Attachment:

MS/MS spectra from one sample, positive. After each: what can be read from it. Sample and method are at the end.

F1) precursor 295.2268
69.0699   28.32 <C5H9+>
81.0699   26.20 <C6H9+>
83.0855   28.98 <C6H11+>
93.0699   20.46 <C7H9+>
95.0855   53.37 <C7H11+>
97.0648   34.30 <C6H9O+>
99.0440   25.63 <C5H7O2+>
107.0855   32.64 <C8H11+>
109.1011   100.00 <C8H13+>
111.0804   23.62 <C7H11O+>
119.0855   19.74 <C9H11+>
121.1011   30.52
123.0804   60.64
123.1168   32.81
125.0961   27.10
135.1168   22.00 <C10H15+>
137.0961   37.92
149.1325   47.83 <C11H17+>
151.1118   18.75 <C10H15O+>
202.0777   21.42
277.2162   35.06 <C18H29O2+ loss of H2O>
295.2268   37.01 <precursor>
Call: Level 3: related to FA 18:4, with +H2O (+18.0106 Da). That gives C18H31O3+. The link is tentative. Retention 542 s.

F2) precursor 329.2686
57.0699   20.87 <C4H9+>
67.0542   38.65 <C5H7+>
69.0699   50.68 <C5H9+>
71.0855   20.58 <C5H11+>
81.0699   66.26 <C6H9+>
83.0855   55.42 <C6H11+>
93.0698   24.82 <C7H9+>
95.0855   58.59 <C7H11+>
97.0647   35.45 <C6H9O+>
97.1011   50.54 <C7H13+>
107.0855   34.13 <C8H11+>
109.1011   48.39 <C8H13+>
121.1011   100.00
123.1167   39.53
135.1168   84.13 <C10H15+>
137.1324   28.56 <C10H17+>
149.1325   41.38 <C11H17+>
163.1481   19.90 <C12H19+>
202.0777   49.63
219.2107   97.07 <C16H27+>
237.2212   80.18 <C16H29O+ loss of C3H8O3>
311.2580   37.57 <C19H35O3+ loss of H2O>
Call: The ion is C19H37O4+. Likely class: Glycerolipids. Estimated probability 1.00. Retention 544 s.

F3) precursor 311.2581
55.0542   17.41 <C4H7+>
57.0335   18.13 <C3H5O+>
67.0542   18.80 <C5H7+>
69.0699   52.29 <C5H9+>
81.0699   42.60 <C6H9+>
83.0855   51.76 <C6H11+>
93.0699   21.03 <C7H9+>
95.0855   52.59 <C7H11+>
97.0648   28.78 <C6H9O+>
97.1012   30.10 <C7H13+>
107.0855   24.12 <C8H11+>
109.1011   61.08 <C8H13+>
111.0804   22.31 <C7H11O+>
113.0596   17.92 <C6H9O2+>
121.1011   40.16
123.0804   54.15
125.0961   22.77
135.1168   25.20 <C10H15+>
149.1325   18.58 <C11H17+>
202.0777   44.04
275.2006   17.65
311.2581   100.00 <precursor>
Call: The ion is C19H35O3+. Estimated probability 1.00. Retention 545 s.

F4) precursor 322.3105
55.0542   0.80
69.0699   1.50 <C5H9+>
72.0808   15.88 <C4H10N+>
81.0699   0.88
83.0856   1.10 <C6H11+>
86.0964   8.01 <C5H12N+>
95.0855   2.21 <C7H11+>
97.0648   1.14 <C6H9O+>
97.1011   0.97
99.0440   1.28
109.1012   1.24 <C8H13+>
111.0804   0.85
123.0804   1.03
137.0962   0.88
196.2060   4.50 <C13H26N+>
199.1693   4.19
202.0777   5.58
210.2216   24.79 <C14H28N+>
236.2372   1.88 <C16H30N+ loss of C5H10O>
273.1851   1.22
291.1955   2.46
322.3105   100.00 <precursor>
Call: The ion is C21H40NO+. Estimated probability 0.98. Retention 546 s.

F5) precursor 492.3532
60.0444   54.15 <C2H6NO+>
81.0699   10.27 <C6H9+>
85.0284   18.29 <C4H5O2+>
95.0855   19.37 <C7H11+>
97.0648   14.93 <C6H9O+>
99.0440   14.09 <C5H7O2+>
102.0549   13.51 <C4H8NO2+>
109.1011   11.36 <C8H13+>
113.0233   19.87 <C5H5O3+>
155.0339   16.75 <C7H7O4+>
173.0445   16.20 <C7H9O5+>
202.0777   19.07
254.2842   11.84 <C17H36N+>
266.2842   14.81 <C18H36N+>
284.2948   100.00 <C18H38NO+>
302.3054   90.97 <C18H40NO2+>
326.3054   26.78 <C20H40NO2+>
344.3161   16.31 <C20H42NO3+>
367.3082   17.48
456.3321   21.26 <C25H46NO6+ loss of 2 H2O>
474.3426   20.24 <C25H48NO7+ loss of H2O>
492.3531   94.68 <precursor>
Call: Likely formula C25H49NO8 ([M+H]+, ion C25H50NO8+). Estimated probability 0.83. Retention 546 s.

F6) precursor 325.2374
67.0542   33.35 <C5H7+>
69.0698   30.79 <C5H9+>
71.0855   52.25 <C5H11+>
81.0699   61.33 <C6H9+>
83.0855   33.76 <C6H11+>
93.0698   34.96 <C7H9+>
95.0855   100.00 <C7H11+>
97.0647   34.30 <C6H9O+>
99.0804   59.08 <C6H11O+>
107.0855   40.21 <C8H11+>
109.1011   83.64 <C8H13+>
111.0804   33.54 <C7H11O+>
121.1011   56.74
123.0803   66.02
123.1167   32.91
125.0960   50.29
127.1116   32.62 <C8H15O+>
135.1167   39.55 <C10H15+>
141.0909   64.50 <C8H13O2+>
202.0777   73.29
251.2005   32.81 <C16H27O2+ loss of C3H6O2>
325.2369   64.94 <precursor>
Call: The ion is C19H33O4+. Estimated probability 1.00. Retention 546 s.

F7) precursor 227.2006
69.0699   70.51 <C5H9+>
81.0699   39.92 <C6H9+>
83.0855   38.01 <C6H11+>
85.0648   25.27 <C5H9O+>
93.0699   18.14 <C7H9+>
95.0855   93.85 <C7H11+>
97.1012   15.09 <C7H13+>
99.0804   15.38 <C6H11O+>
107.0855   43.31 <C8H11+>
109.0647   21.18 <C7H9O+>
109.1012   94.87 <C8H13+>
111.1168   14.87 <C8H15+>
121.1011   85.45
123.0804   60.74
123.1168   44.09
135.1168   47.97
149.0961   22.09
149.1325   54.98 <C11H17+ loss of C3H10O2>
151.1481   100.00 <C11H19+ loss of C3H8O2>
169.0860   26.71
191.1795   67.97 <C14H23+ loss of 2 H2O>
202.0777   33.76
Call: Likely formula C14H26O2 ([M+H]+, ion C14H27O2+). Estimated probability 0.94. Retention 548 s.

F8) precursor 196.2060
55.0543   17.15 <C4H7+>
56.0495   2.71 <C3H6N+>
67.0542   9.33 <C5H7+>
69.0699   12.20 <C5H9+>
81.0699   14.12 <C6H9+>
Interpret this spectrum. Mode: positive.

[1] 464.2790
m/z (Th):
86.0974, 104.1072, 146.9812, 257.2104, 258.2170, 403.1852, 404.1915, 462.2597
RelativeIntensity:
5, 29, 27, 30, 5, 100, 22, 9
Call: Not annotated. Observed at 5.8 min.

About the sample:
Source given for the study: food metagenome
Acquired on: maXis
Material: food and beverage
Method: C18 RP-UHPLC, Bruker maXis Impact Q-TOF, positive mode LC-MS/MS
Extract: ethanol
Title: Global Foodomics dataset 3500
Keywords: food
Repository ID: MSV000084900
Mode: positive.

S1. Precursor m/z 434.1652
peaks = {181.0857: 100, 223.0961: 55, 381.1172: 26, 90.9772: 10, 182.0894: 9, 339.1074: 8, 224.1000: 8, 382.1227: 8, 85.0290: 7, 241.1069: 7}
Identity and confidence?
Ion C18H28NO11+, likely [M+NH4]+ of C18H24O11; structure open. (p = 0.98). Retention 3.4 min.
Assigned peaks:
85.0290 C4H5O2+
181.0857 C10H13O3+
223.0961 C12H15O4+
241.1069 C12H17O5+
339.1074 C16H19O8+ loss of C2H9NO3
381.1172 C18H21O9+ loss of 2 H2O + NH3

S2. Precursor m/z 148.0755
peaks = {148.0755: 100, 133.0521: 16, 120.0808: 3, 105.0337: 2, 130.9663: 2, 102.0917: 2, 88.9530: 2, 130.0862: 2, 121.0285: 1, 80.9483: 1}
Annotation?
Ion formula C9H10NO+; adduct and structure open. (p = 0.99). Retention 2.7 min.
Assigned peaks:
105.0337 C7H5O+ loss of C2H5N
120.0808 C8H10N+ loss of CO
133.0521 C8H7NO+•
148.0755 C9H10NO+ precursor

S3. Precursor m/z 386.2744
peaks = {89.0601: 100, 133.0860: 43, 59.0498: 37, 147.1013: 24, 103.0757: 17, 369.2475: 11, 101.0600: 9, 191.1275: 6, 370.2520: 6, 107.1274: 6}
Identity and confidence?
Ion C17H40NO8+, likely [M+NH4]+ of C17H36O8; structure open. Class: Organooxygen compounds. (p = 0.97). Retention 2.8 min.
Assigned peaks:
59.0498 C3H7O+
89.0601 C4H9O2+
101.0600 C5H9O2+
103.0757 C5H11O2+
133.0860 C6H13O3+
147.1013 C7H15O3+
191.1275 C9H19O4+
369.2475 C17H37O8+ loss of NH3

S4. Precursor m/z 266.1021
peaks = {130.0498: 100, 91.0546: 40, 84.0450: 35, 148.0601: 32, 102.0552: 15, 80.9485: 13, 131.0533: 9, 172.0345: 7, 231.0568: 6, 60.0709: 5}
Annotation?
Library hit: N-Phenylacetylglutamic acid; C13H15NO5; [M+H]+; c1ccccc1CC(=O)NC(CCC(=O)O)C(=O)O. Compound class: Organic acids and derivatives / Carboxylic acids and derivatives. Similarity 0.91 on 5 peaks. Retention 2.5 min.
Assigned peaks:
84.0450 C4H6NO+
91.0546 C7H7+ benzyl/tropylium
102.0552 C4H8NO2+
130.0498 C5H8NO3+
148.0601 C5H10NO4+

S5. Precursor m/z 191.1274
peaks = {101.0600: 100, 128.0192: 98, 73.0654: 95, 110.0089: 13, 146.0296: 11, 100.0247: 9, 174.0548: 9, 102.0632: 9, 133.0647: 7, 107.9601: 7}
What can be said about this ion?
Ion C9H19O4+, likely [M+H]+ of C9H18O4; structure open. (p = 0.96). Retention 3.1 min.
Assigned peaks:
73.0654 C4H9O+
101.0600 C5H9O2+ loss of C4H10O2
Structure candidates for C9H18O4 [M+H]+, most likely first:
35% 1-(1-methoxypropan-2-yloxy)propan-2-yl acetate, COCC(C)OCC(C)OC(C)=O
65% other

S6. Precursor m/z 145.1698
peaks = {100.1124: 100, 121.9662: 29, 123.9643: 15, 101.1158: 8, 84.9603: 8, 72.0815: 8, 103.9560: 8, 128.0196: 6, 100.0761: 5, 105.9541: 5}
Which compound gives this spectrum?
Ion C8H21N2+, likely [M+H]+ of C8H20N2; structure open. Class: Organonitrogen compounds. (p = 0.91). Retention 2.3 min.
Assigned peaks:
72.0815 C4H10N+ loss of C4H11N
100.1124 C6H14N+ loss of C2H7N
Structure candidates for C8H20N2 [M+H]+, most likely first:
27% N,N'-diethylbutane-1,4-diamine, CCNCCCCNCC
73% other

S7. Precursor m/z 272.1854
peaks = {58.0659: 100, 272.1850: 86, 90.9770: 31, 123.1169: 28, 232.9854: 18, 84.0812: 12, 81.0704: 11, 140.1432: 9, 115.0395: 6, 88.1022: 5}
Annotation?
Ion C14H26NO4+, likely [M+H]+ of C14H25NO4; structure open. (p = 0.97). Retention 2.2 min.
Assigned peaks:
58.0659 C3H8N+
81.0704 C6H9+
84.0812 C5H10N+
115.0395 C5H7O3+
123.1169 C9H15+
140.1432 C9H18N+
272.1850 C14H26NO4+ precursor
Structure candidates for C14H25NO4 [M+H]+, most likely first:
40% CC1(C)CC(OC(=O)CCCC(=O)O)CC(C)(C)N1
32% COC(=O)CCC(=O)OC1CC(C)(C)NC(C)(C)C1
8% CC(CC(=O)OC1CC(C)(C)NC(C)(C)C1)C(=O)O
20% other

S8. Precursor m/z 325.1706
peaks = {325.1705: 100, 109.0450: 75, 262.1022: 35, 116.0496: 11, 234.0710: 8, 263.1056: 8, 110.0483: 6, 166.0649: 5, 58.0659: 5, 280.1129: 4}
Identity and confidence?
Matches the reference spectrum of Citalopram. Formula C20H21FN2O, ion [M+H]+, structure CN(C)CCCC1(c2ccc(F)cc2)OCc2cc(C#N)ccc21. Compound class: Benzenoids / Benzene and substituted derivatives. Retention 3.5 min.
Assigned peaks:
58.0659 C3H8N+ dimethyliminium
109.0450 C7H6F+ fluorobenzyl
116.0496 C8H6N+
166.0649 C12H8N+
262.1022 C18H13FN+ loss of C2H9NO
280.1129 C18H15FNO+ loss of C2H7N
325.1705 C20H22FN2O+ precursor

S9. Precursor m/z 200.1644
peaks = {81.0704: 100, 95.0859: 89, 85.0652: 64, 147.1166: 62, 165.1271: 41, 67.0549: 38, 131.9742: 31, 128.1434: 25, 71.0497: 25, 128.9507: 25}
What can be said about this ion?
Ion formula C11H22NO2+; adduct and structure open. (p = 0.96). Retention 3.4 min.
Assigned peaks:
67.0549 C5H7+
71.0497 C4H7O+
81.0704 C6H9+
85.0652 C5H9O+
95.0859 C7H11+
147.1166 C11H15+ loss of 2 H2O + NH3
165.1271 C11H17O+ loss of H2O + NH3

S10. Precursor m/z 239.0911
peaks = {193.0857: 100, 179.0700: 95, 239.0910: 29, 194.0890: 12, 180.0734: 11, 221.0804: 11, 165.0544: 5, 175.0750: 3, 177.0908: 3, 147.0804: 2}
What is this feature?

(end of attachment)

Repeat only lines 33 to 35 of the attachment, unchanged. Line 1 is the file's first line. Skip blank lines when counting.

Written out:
93.0698   24.82 <C7H9+>
95.0855   58.59 <C7H11+>
97.0647   35.45 <C6H9O+>